"While we are aware that there have been some downloads of the plans already, we nonetheless believe it is imperative to secure an injunction to prevent further, more widespread dissemination at this time and, perhaps more importantly, to prevent dissemination of any new plans for perhaps more advanced firearms in the future," he added.
On July 30, Wilson said his site was IP-blocked in New Jersey, Pennsylvania and Los Angeles, meaning visitors with IP addresses in those places can't easily reach it. He also said the site had "been under attack" but that he was working on it. As of the morning of July 31, the site appeared to be up.
On July 31, CNET confirmed that a Seattle judge granted a temporary nationwide restraining order against the State Department and Defense Distributed, and as of 4:30 p.m. PT, we no longer saw live download links on DEFCAD.com.
It's not clear whether Defense Distributed removed them voluntarily, was ordered to do so, or whether it's a glitch, but a spokesperson for the Washington State Attorney General told CNET that the judge's order made it illegal for the links to stay up: "The TRO makes it illegal to distribute these printable files. The judge was clear that he was not ordering anyone to stop, but continuing to do so would violate the law," she said.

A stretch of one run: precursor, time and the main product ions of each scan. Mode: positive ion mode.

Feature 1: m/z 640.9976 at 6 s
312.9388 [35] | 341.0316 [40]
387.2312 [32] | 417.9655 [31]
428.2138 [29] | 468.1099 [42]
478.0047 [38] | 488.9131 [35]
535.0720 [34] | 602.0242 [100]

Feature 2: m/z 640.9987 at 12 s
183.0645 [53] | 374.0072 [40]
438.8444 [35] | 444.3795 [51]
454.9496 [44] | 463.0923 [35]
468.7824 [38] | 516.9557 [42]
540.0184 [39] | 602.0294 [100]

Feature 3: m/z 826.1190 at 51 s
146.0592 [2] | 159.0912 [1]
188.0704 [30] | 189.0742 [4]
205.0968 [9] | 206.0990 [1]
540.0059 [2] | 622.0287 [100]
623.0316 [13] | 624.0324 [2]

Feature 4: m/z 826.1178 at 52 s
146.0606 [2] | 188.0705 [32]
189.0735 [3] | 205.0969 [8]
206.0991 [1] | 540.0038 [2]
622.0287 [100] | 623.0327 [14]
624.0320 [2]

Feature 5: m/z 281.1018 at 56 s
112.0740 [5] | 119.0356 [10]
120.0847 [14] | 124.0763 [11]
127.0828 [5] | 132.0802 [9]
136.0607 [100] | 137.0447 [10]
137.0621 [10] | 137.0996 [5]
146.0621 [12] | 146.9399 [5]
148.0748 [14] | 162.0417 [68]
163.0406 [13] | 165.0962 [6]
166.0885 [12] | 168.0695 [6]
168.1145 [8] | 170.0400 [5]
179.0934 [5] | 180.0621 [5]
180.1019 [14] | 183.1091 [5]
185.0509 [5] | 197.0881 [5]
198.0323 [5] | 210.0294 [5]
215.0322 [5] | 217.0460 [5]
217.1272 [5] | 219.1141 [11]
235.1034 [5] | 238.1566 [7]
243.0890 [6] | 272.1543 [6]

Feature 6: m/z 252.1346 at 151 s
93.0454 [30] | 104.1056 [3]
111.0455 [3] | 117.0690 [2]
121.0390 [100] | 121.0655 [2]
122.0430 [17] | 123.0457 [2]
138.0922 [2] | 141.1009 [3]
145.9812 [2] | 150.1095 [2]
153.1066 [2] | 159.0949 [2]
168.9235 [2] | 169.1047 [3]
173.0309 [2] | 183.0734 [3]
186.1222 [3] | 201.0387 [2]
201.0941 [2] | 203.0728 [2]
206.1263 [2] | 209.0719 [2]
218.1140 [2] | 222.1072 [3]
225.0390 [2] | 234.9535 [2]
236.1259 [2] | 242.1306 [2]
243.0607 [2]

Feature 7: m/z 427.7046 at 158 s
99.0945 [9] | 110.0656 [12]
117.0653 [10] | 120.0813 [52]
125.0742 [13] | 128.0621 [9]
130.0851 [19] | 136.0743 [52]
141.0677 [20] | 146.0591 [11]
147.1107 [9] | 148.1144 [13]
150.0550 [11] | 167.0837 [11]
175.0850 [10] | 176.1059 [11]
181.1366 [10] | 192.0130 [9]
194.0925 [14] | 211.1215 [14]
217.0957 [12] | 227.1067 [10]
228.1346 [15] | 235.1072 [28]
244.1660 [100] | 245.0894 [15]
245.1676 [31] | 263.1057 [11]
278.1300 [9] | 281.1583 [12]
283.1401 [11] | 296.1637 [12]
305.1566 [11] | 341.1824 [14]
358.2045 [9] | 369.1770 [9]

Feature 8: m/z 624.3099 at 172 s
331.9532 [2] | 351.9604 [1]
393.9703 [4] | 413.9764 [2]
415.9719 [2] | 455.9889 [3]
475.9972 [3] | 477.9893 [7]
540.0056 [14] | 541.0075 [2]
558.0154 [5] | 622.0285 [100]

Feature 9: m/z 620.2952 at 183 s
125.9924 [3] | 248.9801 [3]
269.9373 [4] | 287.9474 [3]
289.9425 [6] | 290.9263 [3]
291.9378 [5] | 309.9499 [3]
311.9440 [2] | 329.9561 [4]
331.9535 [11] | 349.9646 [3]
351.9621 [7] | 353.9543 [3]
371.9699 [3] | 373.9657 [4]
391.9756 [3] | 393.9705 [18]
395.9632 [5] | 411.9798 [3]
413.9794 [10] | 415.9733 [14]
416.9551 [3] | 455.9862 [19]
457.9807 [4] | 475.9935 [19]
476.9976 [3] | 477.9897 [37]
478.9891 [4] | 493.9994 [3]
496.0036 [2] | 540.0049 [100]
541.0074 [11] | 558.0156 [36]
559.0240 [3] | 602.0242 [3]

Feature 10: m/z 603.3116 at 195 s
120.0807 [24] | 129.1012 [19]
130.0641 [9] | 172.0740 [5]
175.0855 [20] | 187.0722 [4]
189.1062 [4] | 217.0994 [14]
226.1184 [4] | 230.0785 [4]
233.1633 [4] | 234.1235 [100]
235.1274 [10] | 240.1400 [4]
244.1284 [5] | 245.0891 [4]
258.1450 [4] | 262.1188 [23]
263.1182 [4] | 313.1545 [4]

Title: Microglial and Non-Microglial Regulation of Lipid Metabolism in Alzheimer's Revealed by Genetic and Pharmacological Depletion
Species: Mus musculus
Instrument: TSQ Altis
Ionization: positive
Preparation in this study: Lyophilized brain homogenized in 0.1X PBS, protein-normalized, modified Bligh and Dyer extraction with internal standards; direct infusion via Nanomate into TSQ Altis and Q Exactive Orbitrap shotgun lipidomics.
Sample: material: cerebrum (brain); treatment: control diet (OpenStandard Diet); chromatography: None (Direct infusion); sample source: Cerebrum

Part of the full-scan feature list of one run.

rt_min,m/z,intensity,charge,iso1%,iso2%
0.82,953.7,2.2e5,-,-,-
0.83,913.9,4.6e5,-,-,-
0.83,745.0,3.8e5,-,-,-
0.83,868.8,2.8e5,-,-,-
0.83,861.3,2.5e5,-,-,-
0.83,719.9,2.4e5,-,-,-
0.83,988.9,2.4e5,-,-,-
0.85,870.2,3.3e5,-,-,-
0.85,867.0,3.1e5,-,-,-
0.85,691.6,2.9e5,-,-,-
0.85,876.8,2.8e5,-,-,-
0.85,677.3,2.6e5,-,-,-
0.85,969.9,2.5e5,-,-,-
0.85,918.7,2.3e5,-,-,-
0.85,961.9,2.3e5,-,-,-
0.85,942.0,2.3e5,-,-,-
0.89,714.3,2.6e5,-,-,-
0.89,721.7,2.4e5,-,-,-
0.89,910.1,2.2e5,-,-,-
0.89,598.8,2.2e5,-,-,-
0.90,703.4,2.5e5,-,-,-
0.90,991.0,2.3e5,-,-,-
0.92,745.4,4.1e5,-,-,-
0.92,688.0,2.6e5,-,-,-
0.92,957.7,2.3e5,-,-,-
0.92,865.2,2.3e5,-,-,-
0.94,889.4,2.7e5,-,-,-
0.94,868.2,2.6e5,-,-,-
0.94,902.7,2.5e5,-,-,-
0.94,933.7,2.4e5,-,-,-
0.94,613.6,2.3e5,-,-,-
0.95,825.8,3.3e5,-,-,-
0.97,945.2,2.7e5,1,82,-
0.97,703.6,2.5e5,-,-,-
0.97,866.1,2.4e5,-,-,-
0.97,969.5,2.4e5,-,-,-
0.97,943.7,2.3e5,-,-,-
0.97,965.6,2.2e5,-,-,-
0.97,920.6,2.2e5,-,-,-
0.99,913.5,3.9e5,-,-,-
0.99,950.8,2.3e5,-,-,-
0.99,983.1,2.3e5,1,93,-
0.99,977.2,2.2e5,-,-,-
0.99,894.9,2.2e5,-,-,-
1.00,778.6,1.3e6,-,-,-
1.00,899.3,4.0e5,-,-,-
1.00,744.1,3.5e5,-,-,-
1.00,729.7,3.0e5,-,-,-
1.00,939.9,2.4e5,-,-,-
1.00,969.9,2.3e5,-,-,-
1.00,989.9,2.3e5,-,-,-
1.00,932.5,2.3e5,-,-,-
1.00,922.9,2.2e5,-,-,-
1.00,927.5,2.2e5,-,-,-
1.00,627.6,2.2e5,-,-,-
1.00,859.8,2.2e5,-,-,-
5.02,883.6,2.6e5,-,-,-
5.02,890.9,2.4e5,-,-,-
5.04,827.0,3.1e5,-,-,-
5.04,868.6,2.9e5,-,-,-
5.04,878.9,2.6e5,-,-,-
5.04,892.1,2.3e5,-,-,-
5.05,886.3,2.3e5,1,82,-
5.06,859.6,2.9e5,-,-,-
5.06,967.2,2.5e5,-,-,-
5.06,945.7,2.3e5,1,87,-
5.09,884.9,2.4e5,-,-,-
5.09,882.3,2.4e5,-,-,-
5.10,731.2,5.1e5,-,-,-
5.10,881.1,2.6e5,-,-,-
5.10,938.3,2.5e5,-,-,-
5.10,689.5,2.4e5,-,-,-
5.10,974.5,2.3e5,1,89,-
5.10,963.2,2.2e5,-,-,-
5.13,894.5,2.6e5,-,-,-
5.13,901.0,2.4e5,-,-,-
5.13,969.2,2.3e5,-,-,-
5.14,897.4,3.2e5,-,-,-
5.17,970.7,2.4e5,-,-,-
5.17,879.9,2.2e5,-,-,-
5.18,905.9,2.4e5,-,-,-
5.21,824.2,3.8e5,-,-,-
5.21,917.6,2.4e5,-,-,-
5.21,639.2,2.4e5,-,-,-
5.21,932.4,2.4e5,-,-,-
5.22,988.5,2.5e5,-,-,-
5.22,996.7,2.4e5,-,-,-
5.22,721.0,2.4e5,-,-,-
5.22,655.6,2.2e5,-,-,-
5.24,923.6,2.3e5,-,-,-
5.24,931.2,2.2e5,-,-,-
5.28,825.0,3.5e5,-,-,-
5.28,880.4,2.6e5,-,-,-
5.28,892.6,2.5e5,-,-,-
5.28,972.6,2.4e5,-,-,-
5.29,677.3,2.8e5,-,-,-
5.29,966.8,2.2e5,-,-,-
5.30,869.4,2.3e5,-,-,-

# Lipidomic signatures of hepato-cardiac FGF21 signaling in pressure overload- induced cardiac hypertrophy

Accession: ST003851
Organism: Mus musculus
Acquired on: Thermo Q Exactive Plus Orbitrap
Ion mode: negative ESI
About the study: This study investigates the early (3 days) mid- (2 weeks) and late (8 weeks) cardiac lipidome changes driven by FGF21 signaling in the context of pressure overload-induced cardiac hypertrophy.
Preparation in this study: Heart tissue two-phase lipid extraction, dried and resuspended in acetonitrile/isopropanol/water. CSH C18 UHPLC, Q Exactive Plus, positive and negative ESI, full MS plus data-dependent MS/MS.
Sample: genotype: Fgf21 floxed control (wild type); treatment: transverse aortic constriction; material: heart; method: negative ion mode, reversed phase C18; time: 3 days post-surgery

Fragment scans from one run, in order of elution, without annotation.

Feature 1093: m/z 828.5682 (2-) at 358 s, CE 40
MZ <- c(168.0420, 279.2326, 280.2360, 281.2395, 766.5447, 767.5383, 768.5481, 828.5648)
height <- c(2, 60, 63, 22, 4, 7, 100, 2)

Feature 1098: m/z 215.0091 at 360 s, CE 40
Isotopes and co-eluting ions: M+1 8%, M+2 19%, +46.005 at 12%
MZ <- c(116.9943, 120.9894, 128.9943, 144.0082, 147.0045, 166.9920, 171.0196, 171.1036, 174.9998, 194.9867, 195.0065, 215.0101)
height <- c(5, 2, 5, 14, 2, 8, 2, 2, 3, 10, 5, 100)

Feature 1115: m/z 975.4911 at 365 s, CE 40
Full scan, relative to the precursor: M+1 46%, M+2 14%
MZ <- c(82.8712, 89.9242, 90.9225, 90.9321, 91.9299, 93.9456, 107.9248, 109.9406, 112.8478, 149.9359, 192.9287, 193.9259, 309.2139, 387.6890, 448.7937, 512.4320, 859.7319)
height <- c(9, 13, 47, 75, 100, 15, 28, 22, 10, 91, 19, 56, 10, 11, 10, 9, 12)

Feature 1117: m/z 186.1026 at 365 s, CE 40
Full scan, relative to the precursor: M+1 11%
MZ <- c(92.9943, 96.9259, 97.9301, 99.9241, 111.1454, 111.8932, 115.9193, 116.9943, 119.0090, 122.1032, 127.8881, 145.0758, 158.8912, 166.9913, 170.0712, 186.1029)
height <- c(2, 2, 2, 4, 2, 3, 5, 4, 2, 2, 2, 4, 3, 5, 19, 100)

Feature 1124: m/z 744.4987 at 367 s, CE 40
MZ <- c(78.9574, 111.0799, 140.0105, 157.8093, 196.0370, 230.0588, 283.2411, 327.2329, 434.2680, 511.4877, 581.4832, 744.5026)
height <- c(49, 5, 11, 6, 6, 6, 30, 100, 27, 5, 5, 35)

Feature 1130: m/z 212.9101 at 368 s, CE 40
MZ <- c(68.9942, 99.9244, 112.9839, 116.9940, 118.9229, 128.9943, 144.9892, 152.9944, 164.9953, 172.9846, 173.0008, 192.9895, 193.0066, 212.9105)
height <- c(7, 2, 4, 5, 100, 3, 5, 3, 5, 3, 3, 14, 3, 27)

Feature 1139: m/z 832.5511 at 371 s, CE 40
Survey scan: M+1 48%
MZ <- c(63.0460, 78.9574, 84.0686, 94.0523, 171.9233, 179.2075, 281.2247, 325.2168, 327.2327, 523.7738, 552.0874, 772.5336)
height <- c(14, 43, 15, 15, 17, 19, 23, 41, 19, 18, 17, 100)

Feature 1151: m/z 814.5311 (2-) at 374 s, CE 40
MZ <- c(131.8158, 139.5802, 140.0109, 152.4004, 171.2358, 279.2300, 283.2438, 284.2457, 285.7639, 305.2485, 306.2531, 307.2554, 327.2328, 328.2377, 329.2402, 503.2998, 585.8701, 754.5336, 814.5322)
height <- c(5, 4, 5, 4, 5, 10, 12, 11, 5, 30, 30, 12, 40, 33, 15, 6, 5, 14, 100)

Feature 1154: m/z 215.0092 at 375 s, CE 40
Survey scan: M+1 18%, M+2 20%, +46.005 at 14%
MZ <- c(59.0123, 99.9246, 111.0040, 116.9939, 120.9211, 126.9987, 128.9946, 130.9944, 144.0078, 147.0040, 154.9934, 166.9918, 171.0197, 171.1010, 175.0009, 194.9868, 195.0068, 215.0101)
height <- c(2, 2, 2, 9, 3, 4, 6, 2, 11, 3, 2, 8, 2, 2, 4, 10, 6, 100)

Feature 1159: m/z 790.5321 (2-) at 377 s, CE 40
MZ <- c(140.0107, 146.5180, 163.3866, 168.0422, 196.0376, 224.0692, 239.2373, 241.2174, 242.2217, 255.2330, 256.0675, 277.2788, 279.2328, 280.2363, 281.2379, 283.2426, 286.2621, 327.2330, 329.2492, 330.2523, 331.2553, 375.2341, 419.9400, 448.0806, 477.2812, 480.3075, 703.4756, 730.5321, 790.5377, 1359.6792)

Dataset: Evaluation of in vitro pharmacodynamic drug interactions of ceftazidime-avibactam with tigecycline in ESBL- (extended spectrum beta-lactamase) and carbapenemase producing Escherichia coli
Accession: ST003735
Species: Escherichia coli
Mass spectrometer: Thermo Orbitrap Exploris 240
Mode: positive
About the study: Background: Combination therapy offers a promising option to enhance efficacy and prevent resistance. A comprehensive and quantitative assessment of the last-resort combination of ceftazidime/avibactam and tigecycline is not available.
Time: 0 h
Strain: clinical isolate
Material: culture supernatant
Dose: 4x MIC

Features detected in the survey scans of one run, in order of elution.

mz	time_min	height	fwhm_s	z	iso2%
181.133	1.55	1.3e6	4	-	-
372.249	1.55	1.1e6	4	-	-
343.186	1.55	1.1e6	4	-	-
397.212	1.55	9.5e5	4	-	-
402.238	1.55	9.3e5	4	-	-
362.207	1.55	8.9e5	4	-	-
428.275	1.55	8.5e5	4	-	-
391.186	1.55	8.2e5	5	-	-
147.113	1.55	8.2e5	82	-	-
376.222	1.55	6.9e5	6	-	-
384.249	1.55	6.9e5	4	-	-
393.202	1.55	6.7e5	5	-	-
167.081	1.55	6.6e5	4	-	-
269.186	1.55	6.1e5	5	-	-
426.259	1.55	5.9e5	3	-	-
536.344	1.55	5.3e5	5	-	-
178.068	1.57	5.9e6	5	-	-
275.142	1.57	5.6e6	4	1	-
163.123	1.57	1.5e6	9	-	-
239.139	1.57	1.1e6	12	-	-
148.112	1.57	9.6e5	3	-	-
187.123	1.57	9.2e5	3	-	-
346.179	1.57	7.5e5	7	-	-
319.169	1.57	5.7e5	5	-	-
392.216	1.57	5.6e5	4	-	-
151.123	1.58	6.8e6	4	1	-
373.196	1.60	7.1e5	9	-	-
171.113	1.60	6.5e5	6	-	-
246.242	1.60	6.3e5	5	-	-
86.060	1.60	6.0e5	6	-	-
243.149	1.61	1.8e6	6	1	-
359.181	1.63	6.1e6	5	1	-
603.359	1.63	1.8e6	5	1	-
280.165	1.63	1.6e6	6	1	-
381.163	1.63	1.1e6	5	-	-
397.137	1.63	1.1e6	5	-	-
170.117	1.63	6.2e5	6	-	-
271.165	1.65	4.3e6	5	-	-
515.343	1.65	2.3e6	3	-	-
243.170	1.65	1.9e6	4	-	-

Download counters at DEFCAD.com suggest the gun plans had already been downloaded over 20,000 times.
You can read the full complaint below:
Full text of restraining order:
First published July 30 at 2:39 p.m. PT.
Updates, 6:03 p.m.: Adds the lawsuit has now officially been filed; July 31 at 8:18 a.m.: Includes response from Trump; 4:07 p.m.: Adds that the lawsuit has produced a temporary restraining order against the State Department and Defense Distributed, as well as statement from Connecticut's attorney general; 4:49 p.m.: Adds that the download links appear to have been removed; Aug. 3 at 9:05 a.m.: Adds that 11 more states have joined the suit, for a total of 19 states and DC suing the federal government.
Correction, July 31 at 10:18 a.m. PT: Clarifies that eight states are suing and 20 states are protesting.